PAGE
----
Blockchain Democracy on the move

In 2017, we identified Blockchain Democracy as a Top Trend for 2018, forecasting that this technology, exploding across a range of different fields, would ultimately prove a secure, accurate system for digital voting, erasing the longstanding belief that online voting isn’t secure.

Indeed, Blockchain, the technology behind cryptocurrencies, is being embraced by the biggest banks and financial institutions, insurance giants, new technology companies, major industries and an increasing number of governments worldwide that value their security, so why wouldn’t it be used to advance democracy?

While online voting has yet to build momentum worldwide, it is taking significant steps that can soon evolve, as we forecast, into a fully developed trend.

We bank online. We conduct sensitive, highly personal health care transactions online. We apply for mortgages, jobs and auto loans online.

So why can’t we vote online?

The longstanding mindset has been that electronic voting systems are unsafe and can be easily hacked, ignoring the fact that current voting systems are antiquated, unreliable, inconvenient and “hanging chad” hackable.

Despite global demands to make it happen, what is fundamentally slowing the growth of online voting is that politicians and vested interests control an election process that is inefficient and entrenched.

But 2018, so far, is seeing some breakthrough moments.

Most notably, for the first time in American history, voters in West Virginia will be able to vote using their mobile phones, supported by Blockchain technology.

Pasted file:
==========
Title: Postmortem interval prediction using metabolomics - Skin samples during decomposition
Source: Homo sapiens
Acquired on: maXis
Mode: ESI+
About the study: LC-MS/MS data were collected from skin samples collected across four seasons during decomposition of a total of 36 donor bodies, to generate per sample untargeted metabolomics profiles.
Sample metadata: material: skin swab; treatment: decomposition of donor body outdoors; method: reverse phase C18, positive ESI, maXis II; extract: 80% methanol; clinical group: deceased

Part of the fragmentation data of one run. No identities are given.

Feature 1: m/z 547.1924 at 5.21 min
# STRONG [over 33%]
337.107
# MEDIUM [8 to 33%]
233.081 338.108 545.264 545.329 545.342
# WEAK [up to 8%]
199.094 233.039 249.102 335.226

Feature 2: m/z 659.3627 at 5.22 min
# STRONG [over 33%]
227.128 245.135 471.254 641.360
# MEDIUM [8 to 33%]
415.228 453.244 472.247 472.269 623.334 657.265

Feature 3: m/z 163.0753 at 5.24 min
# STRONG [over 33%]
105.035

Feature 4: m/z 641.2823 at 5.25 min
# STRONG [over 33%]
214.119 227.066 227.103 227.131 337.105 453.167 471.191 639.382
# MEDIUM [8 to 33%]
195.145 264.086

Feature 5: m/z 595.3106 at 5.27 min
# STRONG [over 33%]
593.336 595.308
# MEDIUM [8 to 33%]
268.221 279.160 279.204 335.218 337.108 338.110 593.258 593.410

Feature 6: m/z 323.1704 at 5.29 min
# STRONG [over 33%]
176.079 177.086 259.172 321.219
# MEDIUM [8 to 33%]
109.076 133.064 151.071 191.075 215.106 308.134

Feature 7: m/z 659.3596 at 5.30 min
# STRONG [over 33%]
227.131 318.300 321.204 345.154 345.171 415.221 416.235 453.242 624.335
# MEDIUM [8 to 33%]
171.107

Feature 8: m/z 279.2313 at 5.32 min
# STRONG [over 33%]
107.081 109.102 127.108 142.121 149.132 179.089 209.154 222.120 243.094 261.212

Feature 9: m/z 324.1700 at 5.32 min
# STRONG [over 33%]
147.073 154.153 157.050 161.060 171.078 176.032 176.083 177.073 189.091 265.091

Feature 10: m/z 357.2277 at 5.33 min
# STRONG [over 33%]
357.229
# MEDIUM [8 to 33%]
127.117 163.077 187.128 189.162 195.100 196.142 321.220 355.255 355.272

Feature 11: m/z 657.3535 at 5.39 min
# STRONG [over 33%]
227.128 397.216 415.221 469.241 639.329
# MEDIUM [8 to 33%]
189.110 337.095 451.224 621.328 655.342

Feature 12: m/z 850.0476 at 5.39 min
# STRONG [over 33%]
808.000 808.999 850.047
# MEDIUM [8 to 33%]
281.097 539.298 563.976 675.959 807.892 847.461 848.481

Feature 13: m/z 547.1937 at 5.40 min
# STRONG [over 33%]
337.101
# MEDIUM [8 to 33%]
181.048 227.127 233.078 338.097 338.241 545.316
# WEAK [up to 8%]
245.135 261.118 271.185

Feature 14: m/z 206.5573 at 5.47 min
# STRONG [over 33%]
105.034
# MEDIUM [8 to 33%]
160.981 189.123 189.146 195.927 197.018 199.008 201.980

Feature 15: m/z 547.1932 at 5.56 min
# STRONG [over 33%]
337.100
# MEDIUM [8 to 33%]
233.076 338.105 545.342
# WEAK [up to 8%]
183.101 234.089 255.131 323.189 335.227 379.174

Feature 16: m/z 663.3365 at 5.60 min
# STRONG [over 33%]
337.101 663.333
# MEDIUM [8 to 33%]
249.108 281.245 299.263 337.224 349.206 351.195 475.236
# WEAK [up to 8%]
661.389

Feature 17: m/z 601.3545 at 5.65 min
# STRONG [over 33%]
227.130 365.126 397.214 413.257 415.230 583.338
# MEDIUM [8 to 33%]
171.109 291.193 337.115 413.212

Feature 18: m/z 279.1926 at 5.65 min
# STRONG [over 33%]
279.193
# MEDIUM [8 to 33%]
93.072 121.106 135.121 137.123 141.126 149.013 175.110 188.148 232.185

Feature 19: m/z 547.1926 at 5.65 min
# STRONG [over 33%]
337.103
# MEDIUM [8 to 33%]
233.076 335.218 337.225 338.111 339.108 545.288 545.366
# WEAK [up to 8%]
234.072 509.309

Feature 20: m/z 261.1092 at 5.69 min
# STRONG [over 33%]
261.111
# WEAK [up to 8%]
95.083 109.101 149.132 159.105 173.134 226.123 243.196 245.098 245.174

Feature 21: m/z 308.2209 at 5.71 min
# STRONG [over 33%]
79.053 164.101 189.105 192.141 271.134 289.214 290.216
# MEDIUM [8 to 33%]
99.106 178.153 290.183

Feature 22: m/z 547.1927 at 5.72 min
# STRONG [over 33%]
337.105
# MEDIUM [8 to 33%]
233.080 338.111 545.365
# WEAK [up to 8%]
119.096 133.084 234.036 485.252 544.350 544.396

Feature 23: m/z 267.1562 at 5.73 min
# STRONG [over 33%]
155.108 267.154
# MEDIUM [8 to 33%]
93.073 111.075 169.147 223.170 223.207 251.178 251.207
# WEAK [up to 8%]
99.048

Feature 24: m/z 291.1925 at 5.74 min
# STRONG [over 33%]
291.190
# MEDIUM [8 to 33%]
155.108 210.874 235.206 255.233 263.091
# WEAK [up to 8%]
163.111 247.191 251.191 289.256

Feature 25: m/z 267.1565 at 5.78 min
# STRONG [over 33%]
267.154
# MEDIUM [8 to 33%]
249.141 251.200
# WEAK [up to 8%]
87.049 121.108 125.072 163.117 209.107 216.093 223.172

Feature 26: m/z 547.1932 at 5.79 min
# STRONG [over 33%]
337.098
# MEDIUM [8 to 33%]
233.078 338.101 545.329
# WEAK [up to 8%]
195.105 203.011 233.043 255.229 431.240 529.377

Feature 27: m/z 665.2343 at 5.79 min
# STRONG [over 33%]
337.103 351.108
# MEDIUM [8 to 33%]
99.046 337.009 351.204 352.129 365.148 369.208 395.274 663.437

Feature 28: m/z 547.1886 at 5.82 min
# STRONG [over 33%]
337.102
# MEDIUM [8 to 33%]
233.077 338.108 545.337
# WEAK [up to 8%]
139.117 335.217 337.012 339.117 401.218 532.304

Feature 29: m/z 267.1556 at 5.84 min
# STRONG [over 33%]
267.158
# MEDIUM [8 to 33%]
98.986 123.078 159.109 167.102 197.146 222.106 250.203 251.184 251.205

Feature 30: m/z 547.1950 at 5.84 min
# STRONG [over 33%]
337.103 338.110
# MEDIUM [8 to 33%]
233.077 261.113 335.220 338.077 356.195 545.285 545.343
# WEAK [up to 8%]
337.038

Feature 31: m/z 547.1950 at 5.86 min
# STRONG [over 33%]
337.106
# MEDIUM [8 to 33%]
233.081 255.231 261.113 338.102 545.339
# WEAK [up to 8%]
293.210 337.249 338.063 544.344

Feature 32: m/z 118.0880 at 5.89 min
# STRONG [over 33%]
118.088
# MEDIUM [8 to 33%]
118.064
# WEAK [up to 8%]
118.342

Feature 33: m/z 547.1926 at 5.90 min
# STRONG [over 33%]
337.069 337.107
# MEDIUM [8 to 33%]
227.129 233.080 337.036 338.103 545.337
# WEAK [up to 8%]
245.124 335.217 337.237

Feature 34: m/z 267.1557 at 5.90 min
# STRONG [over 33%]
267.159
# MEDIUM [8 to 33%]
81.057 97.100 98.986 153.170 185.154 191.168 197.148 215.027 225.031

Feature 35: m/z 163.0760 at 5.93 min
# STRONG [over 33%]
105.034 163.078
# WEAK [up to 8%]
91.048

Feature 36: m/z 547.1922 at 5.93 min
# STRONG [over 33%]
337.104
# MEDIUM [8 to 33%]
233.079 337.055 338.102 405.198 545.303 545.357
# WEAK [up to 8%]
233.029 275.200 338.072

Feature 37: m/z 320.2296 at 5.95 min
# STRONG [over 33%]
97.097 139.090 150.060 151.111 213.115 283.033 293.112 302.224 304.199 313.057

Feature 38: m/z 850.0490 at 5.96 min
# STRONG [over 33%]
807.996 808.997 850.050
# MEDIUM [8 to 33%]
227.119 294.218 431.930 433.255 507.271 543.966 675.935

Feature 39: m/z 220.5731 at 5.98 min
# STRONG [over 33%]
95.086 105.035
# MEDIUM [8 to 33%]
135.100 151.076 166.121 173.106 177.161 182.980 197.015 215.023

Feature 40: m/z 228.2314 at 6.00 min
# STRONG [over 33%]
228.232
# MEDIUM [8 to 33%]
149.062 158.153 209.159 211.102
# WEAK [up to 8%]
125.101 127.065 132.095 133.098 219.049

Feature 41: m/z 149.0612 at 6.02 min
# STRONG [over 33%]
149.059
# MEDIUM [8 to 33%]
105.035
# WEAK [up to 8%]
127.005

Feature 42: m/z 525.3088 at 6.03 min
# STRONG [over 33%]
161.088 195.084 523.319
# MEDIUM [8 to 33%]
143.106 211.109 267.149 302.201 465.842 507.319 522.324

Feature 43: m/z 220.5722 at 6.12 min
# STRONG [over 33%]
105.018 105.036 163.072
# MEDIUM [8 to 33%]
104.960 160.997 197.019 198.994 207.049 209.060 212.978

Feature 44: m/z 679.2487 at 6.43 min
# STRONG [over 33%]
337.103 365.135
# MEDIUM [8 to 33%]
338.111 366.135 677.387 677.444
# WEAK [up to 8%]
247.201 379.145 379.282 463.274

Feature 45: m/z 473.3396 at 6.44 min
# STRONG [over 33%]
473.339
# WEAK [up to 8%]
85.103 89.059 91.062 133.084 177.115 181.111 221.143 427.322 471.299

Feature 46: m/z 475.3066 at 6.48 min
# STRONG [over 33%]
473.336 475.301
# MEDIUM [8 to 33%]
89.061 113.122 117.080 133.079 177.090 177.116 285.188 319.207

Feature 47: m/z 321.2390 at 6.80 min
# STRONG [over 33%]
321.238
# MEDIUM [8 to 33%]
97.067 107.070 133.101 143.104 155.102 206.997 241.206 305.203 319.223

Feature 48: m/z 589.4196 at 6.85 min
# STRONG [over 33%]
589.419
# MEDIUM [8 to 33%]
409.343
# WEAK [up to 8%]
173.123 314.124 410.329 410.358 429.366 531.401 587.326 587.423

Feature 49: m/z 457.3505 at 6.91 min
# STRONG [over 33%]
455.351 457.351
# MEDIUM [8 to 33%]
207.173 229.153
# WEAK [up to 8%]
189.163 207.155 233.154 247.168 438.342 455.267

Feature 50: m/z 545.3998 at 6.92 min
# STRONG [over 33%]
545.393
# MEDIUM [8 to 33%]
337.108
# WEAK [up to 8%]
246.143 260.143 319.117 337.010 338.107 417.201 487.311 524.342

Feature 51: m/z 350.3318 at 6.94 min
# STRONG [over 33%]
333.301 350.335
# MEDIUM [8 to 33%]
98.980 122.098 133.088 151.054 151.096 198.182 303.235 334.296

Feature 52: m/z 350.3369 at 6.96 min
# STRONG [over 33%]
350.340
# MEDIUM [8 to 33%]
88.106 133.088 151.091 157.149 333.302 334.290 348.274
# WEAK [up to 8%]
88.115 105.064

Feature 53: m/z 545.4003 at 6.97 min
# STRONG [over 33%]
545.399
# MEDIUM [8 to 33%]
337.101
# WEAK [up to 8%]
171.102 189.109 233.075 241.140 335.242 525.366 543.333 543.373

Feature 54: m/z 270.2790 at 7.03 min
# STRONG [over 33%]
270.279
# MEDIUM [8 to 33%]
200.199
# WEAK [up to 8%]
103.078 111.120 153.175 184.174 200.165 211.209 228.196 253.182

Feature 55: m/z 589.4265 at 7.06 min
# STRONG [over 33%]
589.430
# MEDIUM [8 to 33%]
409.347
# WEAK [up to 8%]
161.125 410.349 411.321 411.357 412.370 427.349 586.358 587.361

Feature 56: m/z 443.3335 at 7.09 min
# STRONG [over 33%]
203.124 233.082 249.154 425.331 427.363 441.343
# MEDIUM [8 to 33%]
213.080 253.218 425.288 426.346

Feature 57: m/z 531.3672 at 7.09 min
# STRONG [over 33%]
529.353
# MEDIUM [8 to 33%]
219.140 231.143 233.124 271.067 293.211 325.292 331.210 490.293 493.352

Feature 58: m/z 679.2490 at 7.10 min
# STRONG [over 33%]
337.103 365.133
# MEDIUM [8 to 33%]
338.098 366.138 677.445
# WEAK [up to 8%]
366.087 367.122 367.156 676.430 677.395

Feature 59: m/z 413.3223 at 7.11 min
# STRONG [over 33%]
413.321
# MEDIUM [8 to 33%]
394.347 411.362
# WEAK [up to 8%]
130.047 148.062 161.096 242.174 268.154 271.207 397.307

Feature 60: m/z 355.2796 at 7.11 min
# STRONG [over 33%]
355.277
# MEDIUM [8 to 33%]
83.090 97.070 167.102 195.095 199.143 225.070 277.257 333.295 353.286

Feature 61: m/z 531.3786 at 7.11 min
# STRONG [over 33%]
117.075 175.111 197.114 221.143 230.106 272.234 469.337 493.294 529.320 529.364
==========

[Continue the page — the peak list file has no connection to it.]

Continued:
What about those longstanding security concerns?

“The software company, Voatz, has developed a secure mobile voting application that allows voters to receive, vote, and return their ballots electronically. The application also utilizes Blockchain technology to store electronically submitted ballots until election night and requires a heightened standard of identity verification for users than traditional absentee ballot processes,” an official statement from the government of West Virginia read.

This is a major step in demonstrating the effectiveness of Blockchain technology in the direct democracy arena, even though the expected, knee-jerk criticism that the system isn’t safe persists. Critics, from the Heritage Foundation to MIT still say it’s too risky.

But as we forecast: “Ripe for destruction, what Blockchain Democracy will do is make politicians and the current election process obsolete by cutting out the middlemen… politicians… and putting the power in the hands of the people.”

West Virginia is not the only example.

Given the ability to vote online, not only for candidates but on major issues affecting citizens, ranging from municipal budgets to referenda, countries worldwide can follow the Switzerland model. There, the most advanced model of Direct Democracy is practiced, giving citizens a direct say in how their public servants carry out the will of the voters.

Global IT service provider Luxoft Holding, Inc., for example, partnered with the City of Zug and Lucerne University of Applied Sciences in Switzerland, to test the world’s first Blockchain-based e-voting system to be used in a major city.

The “experiment” this past July was a success. There were no significant security or data breaches. TJ


Why a low cost, secure, fully reliable online voting system driven by Blockchain technology, that is sweeping across industries worldwide, would be a hard sell to advance Direct Democracy causes is indeed a mystery.

But the reality that We The People want a direct say in not only the candidates we vote into office, but on issues ranging from war to school budgets, is increasingly being supported by a technology that can make it happen.

As dissatisfaction with political institutions accelerates globally, Direct Democracy will gain momentum. The populist movements spreading across the globe are demonstrating that the citizens of the world are disgusted with ingrained political systems, in which elected officials carry out the will of special interests, enriching themselves with bribes and payoffs (deceptively labeled as campaign contributions), rather than serving the public’s interest.

Again, in reaffirming our forecast, the only obstacle to online voting is the people’s will to make it happen.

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